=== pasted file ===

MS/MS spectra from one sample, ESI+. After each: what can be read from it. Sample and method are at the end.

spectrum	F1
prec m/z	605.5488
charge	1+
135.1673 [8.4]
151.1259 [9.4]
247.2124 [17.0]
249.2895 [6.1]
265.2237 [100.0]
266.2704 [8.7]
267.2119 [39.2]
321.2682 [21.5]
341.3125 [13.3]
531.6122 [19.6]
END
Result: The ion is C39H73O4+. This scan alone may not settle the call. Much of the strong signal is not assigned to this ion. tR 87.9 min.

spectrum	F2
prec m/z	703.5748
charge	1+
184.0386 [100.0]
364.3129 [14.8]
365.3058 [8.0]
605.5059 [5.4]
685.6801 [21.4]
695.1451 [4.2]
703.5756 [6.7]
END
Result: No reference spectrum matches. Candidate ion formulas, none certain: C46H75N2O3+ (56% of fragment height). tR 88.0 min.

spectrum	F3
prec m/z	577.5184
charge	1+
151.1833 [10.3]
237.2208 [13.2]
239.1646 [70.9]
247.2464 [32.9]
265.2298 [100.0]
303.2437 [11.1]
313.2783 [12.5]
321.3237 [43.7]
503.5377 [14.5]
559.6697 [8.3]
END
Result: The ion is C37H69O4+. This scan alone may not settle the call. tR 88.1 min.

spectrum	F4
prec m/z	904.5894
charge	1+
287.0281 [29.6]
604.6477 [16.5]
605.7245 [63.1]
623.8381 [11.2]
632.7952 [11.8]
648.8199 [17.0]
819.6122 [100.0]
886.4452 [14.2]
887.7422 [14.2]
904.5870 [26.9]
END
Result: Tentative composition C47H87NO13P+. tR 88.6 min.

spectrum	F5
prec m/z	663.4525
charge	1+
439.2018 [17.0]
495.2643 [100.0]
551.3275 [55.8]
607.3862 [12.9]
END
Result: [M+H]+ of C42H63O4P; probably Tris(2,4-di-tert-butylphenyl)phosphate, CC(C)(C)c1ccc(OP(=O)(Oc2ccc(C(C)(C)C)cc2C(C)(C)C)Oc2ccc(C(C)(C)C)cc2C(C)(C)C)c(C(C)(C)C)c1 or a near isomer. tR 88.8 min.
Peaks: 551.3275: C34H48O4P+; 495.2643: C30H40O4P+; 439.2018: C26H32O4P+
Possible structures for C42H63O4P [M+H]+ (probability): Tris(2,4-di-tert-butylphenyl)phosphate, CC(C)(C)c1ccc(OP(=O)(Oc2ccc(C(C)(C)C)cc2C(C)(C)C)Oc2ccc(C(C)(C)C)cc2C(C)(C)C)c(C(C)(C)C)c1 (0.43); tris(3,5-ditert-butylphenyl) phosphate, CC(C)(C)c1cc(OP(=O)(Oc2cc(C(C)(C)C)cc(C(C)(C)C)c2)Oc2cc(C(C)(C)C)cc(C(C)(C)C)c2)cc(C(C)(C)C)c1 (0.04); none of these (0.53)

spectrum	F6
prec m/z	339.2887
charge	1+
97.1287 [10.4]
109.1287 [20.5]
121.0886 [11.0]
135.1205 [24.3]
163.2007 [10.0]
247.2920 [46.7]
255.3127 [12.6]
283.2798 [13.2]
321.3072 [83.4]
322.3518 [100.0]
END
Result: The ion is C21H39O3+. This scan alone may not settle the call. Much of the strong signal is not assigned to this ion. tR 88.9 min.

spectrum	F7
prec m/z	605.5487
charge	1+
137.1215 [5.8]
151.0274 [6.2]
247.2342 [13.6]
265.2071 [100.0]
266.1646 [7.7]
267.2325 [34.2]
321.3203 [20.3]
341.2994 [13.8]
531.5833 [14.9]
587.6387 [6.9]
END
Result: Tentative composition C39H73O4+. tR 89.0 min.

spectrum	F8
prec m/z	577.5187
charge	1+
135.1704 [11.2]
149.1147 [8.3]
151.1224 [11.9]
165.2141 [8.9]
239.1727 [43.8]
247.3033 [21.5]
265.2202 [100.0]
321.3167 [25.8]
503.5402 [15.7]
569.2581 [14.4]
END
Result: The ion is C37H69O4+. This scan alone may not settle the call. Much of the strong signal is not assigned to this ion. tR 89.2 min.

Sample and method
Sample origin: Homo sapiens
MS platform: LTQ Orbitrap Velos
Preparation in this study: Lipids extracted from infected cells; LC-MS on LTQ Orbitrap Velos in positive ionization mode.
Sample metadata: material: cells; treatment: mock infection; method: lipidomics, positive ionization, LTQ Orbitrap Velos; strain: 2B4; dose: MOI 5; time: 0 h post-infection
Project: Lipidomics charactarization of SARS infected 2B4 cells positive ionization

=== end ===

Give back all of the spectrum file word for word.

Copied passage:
MS/MS spectra from one sample, ESI+. After each: what can be read from it. Sample and method are at the end.

spectrum	F1
prec m/z	605.5488
charge	1+
135.1673 [8.4]
151.1259 [9.4]
247.2124 [17.0]
249.2895 [6.1]
265.2237 [100.0]
266.2704 [8.7]
267.2119 [39.2]
321.2682 [21.5]
341.3125 [13.3]
531.6122 [19.6]
END
Result: The ion is C39H73O4+. This scan alone may not settle the call. Much of the strong signal is not assigned to this ion. tR 87.9 min.

spectrum	F2
prec m/z	703.5748
charge	1+
184.0386 [100.0]
364.3129 [14.8]
365.3058 [8.0]
605.5059 [5.4]
685.6801 [21.4]
695.1451 [4.2]
703.5756 [6.7]
END
Result: No reference spectrum matches. Candidate ion formulas, none certain: C46H75N2O3+ (56% of fragment height). tR 88.0 min.

spectrum	F3
prec m/z	577.5184
charge	1+
151.1833 [10.3]
237.2208 [13.2]
239.1646 [70.9]
247.2464 [32.9]
265.2298 [100.0]
303.2437 [11.1]
313.2783 [12.5]
321.3237 [43.7]
503.5377 [14.5]
559.6697 [8.3]
END
Result: The ion is C37H69O4+. This scan alone may not settle the call. tR 88.1 min.

spectrum	F4
prec m/z	904.5894
charge	1+
287.0281 [29.6]
604.6477 [16.5]
605.7245 [63.1]
623.8381 [11.2]
632.7952 [11.8]
648.8199 [17.0]
819.6122 [100.0]
886.4452 [14.2]
887.7422 [14.2]
904.5870 [26.9]
END
Result: Tentative composition C47H87NO13P+. tR 88.6 min.

spectrum	F5
prec m/z	663.4525
charge	1+
439.2018 [17.0]
495.2643 [100.0]
551.3275 [55.8]
607.3862 [12.9]
END
Result: [M+H]+ of C42H63O4P; probably Tris(2,4-di-tert-butylphenyl)phosphate, CC(C)(C)c1ccc(OP(=O)(Oc2ccc(C(C)(C)C)cc2C(C)(C)C)Oc2ccc(C(C)(C)C)cc2C(C)(C)C)c(C(C)(C)C)c1 or a near isomer. tR 88.8 min.
Peaks: 551.3275: C34H48O4P+; 495.2643: C30H40O4P+; 439.2018: C26H32O4P+
Possible structures for C42H63O4P [M+H]+ (probability): Tris(2,4-di-tert-butylphenyl)phosphate, CC(C)(C)c1ccc(OP(=O)(Oc2ccc(C(C)(C)C)cc2C(C)(C)C)Oc2ccc(C(C)(C)C)cc2C(C)(C)C)c(C(C)(C)C)c1 (0.43); tris(3,5-ditert-butylphenyl) phosphate, CC(C)(C)c1cc(OP(=O)(Oc2cc(C(C)(C)C)cc(C(C)(C)C)c2)Oc2cc(C(C)(C)C)cc(C(C)(C)C)c2)cc(C(C)(C)C)c1 (0.04); none of these (0.53)

spectrum	F6
prec m/z	339.2887
charge	1+
97.1287 [10.4]
109.1287 [20.5]
121.0886 [11.0]
135.1205 [24.3]
163.2007 [10.0]
247.2920 [46.7]
255.3127 [12.6]
283.2798 [13.2]
321.3072 [83.4]
322.3518 [100.0]
END
Result: The ion is C21H39O3+. This scan alone may not settle the call. Much of the strong signal is not assigned to this ion. tR 88.9 min.

spectrum	F7
prec m/z	605.5487
charge	1+
137.1215 [5.8]
151.0274 [6.2]
247.2342 [13.6]
265.2071 [100.0]
266.1646 [7.7]
267.2325 [34.2]
321.3203 [20.3]
341.2994 [13.8]
531.5833 [14.9]
587.6387 [6.9]
END
Result: Tentative composition C39H73O4+. tR 89.0 min.

spectrum	F8
prec m/z	577.5187
charge	1+
135.1704 [11.2]
149.1147 [8.3]
151.1224 [11.9]
165.2141 [8.9]
239.1727 [43.8]
247.3033 [21.5]
265.2202 [100.0]
321.3167 [25.8]
503.5402 [15.7]
569.2581 [14.4]
END
Result: The ion is C37H69O4+. This scan alone may not settle the call. Much of the strong signal is not assigned to this ion. tR 89.2 min.

Sample and method
Sample origin: Homo sapiens
MS platform: LTQ Orbitrap Velos
Preparation in this study: Lipids extracted from infected cells; LC-MS on LTQ Orbitrap Velos in positive ionization mode.
Sample metadata: material: cells; treatment: mock infection; method: lipidomics, positive ionization, LTQ Orbitrap Velos; strain: 2B4; dose: MOI 5; time: 0 h post-infection
Project: Lipidomics charactarization of SARS infected 2B4 cells positive ionization